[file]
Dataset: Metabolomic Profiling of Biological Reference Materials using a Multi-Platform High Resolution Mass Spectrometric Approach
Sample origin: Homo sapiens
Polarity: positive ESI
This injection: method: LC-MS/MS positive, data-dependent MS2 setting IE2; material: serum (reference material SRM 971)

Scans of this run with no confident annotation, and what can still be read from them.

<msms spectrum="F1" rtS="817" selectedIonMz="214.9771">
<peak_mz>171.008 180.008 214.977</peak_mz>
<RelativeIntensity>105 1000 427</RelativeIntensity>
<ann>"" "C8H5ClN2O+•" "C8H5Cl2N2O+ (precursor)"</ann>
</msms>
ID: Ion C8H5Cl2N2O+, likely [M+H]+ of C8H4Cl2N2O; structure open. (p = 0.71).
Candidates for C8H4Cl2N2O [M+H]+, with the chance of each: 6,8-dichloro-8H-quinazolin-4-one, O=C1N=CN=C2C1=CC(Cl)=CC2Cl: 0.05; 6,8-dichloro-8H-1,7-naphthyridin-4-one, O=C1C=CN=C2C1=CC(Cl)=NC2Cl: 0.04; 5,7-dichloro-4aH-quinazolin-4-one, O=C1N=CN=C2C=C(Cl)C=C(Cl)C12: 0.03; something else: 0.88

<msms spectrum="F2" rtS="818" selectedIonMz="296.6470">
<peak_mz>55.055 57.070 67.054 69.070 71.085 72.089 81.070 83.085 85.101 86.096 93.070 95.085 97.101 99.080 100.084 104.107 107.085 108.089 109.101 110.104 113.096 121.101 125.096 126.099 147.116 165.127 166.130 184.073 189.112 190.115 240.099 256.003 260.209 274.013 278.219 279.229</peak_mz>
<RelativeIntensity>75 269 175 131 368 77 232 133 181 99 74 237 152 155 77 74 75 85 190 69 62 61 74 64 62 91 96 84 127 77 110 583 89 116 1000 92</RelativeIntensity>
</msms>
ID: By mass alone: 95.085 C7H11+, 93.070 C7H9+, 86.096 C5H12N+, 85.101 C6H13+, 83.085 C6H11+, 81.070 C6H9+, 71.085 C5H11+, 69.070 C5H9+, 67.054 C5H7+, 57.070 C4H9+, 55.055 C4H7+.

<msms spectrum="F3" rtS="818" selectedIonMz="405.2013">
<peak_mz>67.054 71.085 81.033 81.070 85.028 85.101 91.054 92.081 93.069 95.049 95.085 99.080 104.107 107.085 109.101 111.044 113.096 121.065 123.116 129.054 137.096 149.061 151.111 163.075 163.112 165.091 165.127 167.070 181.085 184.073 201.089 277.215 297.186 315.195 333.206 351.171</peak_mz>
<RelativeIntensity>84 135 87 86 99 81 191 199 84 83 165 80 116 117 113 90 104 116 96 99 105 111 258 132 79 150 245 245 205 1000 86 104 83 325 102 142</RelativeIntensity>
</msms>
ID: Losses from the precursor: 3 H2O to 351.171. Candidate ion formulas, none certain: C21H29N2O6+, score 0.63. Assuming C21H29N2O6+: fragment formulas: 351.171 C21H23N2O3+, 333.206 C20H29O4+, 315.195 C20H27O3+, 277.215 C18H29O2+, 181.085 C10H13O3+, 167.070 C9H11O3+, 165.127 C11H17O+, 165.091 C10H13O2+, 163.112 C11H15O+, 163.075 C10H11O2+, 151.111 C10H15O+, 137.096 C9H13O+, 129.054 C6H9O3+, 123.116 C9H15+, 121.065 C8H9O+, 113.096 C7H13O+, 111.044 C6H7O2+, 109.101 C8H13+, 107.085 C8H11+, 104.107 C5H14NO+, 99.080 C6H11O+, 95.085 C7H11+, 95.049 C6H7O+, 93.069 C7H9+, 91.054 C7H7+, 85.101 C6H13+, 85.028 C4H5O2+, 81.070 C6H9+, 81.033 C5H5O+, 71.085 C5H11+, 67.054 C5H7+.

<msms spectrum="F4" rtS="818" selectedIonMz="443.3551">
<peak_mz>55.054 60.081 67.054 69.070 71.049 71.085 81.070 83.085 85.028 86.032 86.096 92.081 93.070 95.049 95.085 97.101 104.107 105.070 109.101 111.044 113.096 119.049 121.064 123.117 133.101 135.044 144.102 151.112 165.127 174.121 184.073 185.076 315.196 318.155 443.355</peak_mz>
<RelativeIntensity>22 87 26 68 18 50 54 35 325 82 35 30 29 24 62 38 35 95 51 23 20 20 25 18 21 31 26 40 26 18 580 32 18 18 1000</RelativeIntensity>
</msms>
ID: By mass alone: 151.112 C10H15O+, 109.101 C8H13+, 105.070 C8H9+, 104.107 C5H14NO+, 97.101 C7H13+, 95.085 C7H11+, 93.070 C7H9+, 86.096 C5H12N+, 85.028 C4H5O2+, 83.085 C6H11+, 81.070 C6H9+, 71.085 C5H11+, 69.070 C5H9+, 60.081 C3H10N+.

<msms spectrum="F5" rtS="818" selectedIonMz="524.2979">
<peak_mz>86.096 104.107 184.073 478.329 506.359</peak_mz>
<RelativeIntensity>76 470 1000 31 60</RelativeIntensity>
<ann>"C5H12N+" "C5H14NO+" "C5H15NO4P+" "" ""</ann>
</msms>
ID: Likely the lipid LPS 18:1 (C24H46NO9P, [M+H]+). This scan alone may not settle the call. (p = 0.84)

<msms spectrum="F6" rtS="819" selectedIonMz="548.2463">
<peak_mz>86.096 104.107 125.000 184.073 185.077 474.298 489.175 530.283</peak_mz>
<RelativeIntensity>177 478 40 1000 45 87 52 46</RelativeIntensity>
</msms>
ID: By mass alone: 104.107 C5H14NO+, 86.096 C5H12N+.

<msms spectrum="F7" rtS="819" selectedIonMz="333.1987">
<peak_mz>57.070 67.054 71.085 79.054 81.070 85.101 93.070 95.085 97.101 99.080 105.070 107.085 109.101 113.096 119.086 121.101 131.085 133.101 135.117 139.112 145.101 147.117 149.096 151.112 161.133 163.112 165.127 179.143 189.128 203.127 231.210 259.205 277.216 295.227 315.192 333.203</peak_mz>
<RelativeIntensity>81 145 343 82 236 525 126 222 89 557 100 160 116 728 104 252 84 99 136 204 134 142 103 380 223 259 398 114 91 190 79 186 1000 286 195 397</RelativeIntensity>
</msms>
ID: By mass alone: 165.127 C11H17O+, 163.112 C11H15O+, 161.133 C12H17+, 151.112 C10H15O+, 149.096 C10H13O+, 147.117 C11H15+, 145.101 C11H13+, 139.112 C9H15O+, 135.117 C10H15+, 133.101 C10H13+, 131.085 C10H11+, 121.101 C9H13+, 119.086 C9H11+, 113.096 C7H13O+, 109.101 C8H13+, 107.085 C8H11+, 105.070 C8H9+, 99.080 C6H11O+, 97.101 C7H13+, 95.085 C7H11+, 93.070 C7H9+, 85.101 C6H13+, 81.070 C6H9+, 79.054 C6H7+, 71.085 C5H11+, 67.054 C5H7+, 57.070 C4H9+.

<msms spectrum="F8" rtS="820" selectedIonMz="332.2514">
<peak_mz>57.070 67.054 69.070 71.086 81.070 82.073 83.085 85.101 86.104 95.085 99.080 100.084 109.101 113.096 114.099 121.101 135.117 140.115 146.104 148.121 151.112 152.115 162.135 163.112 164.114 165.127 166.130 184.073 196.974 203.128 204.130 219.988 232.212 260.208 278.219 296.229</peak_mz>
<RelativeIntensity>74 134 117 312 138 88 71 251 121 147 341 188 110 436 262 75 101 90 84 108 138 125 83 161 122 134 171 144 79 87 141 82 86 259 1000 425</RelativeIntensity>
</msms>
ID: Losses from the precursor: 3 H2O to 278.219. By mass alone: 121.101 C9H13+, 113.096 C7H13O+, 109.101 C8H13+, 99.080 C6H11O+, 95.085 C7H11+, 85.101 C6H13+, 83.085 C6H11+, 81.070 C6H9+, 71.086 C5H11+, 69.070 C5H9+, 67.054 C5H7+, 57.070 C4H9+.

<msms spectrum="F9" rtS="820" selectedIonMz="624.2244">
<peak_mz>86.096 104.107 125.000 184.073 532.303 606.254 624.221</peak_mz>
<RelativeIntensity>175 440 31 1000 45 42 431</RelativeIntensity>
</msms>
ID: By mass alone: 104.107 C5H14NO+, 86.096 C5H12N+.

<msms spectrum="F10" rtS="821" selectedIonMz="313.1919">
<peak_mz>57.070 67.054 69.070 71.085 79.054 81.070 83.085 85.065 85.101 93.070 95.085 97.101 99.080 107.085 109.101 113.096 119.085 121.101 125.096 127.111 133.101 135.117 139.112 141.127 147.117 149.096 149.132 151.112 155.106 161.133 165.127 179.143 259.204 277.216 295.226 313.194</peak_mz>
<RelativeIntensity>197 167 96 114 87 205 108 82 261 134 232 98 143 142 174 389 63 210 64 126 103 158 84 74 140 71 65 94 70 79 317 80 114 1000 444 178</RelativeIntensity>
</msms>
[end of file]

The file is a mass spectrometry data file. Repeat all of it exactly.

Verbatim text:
Dataset: Metabolomic Profiling of Biological Reference Materials using a Multi-Platform High Resolution Mass Spectrometric Approach
Sample origin: Homo sapiens
Polarity: positive ESI
This injection: method: LC-MS/MS positive, data-dependent MS2 setting IE2; material: serum (reference material SRM 971)

Scans of this run with no confident annotation, and what can still be read from them.

<msms spectrum="F1" rtS="817" selectedIonMz="214.9771">
<peak_mz>171.008 180.008 214.977</peak_mz>
<RelativeIntensity>105 1000 427</RelativeIntensity>
<ann>"" "C8H5ClN2O+•" "C8H5Cl2N2O+ (precursor)"</ann>
</msms>
ID: Ion C8H5Cl2N2O+, likely [M+H]+ of C8H4Cl2N2O; structure open. (p = 0.71).
Candidates for C8H4Cl2N2O [M+H]+, with the chance of each: 6,8-dichloro-8H-quinazolin-4-one, O=C1N=CN=C2C1=CC(Cl)=CC2Cl: 0.05; 6,8-dichloro-8H-1,7-naphthyridin-4-one, O=C1C=CN=C2C1=CC(Cl)=NC2Cl: 0.04; 5,7-dichloro-4aH-quinazolin-4-one, O=C1N=CN=C2C=C(Cl)C=C(Cl)C12: 0.03; something else: 0.88

<msms spectrum="F2" rtS="818" selectedIonMz="296.6470">
<peak_mz>55.055 57.070 67.054 69.070 71.085 72.089 81.070 83.085 85.101 86.096 93.070 95.085 97.101 99.080 100.084 104.107 107.085 108.089 109.101 110.104 113.096 121.101 125.096 126.099 147.116 165.127 166.130 184.073 189.112 190.115 240.099 256.003 260.209 274.013 278.219 279.229</peak_mz>
<RelativeIntensity>75 269 175 131 368 77 232 133 181 99 74 237 152 155 77 74 75 85 190 69 62 61 74 64 62 91 96 84 127 77 110 583 89 116 1000 92</RelativeIntensity>
</msms>
ID: By mass alone: 95.085 C7H11+, 93.070 C7H9+, 86.096 C5H12N+, 85.101 C6H13+, 83.085 C6H11+, 81.070 C6H9+, 71.085 C5H11+, 69.070 C5H9+, 67.054 C5H7+, 57.070 C4H9+, 55.055 C4H7+.

<msms spectrum="F3" rtS="818" selectedIonMz="405.2013">
<peak_mz>67.054 71.085 81.033 81.070 85.028 85.101 91.054 92.081 93.069 95.049 95.085 99.080 104.107 107.085 109.101 111.044 113.096 121.065 123.116 129.054 137.096 149.061 151.111 163.075 163.112 165.091 165.127 167.070 181.085 184.073 201.089 277.215 297.186 315.195 333.206 351.171</peak_mz>
<RelativeIntensity>84 135 87 86 99 81 191 199 84 83 165 80 116 117 113 90 104 116 96 99 105 111 258 132 79 150 245 245 205 1000 86 104 83 325 102 142</RelativeIntensity>
</msms>
ID: Losses from the precursor: 3 H2O to 351.171. Candidate ion formulas, none certain: C21H29N2O6+, score 0.63. Assuming C21H29N2O6+: fragment formulas: 351.171 C21H23N2O3+, 333.206 C20H29O4+, 315.195 C20H27O3+, 277.215 C18H29O2+, 181.085 C10H13O3+, 167.070 C9H11O3+, 165.127 C11H17O+, 165.091 C10H13O2+, 163.112 C11H15O+, 163.075 C10H11O2+, 151.111 C10H15O+, 137.096 C9H13O+, 129.054 C6H9O3+, 123.116 C9H15+, 121.065 C8H9O+, 113.096 C7H13O+, 111.044 C6H7O2+, 109.101 C8H13+, 107.085 C8H11+, 104.107 C5H14NO+, 99.080 C6H11O+, 95.085 C7H11+, 95.049 C6H7O+, 93.069 C7H9+, 91.054 C7H7+, 85.101 C6H13+, 85.028 C4H5O2+, 81.070 C6H9+, 81.033 C5H5O+, 71.085 C5H11+, 67.054 C5H7+.

<msms spectrum="F4" rtS="818" selectedIonMz="443.3551">
<peak_mz>55.054 60.081 67.054 69.070 71.049 71.085 81.070 83.085 85.028 86.032 86.096 92.081 93.070 95.049 95.085 97.101 104.107 105.070 109.101 111.044 113.096 119.049 121.064 123.117 133.101 135.044 144.102 151.112 165.127 174.121 184.073 185.076 315.196 318.155 443.355</peak_mz>
<RelativeIntensity>22 87 26 68 18 50 54 35 325 82 35 30 29 24 62 38 35 95 51 23 20 20 25 18 21 31 26 40 26 18 580 32 18 18 1000</RelativeIntensity>
</msms>
ID: By mass alone: 151.112 C10H15O+, 109.101 C8H13+, 105.070 C8H9+, 104.107 C5H14NO+, 97.101 C7H13+, 95.085 C7H11+, 93.070 C7H9+, 86.096 C5H12N+, 85.028 C4H5O2+, 83.085 C6H11+, 81.070 C6H9+, 71.085 C5H11+, 69.070 C5H9+, 60.081 C3H10N+.

<msms spectrum="F5" rtS="818" selectedIonMz="524.2979">
<peak_mz>86.096 104.107 184.073 478.329 506.359</peak_mz>
<RelativeIntensity>76 470 1000 31 60</RelativeIntensity>
<ann>"C5H12N+" "C5H14NO+" "C5H15NO4P+" "" ""</ann>
</msms>
ID: Likely the lipid LPS 18:1 (C24H46NO9P, [M+H]+). This scan alone may not settle the call. (p = 0.84)

<msms spectrum="F6" rtS="819" selectedIonMz="548.2463">
<peak_mz>86.096 104.107 125.000 184.073 185.077 474.298 489.175 530.283</peak_mz>
<RelativeIntensity>177 478 40 1000 45 87 52 46</RelativeIntensity>
</msms>
ID: By mass alone: 104.107 C5H14NO+, 86.096 C5H12N+.

<msms spectrum="F7" rtS="819" selectedIonMz="333.1987">
<peak_mz>57.070 67.054 71.085 79.054 81.070 85.101 93.070 95.085 97.101 99.080 105.070 107.085 109.101 113.096 119.086 121.101 131.085 133.101 135.117 139.112 145.101 147.117 149.096 151.112 161.133 163.112 165.127 179.143 189.128 203.127 231.210 259.205 277.216 295.227 315.192 333.203</peak_mz>
<RelativeIntensity>81 145 343 82 236 525 126 222 89 557 100 160 116 728 104 252 84 99 136 204 134 142 103 380 223 259 398 114 91 190 79 186 1000 286 195 397</RelativeIntensity>
</msms>
ID: By mass alone: 165.127 C11H17O+, 163.112 C11H15O+, 161.133 C12H17+, 151.112 C10H15O+, 149.096 C10H13O+, 147.117 C11H15+, 145.101 C11H13+, 139.112 C9H15O+, 135.117 C10H15+, 133.101 C10H13+, 131.085 C10H11+, 121.101 C9H13+, 119.086 C9H11+, 113.096 C7H13O+, 109.101 C8H13+, 107.085 C8H11+, 105.070 C8H9+, 99.080 C6H11O+, 97.101 C7H13+, 95.085 C7H11+, 93.070 C7H9+, 85.101 C6H13+, 81.070 C6H9+, 79.054 C6H7+, 71.085 C5H11+, 67.054 C5H7+, 57.070 C4H9+.

<msms spectrum="F8" rtS="820" selectedIonMz="332.2514">
<peak_mz>57.070 67.054 69.070 71.086 81.070 82.073 83.085 85.101 86.104 95.085 99.080 100.084 109.101 113.096 114.099 121.101 135.117 140.115 146.104 148.121 151.112 152.115 162.135 163.112 164.114 165.127 166.130 184.073 196.974 203.128 204.130 219.988 232.212 260.208 278.219 296.229</peak_mz>
<RelativeIntensity>74 134 117 312 138 88 71 251 121 147 341 188 110 436 262 75 101 90 84 108 138 125 83 161 122 134 171 144 79 87 141 82 86 259 1000 425</RelativeIntensity>
</msms>
ID: Losses from the precursor: 3 H2O to 278.219. By mass alone: 121.101 C9H13+, 113.096 C7H13O+, 109.101 C8H13+, 99.080 C6H11O+, 95.085 C7H11+, 85.101 C6H13+, 83.085 C6H11+, 81.070 C6H9+, 71.086 C5H11+, 69.070 C5H9+, 67.054 C5H7+, 57.070 C4H9+.

<msms spectrum="F9" rtS="820" selectedIonMz="624.2244">
<peak_mz>86.096 104.107 125.000 184.073 532.303 606.254 624.221</peak_mz>
<RelativeIntensity>175 440 31 1000 45 42 431</RelativeIntensity>
</msms>
ID: By mass alone: 104.107 C5H14NO+, 86.096 C5H12N+.

<msms spectrum="F10" rtS="821" selectedIonMz="313.1919">
<peak_mz>57.070 67.054 69.070 71.085 79.054 81.070 83.085 85.065 85.101 93.070 95.085 97.101 99.080 107.085 109.101 113.096 119.085 121.101 125.096 127.111 133.101 135.117 139.112 141.127 147.117 149.096 149.132 151.112 155.106 161.133 165.127 179.143 259.204 277.216 295.226 313.194</peak_mz>
<RelativeIntensity>197 167 96 114 87 205 108 82 261 134 232 98 143 142 174 389 63 210 64 126 103 158 84 74 140 71 65 94 70 79 317 80 114 1000 444 178</RelativeIntensity>
</msms>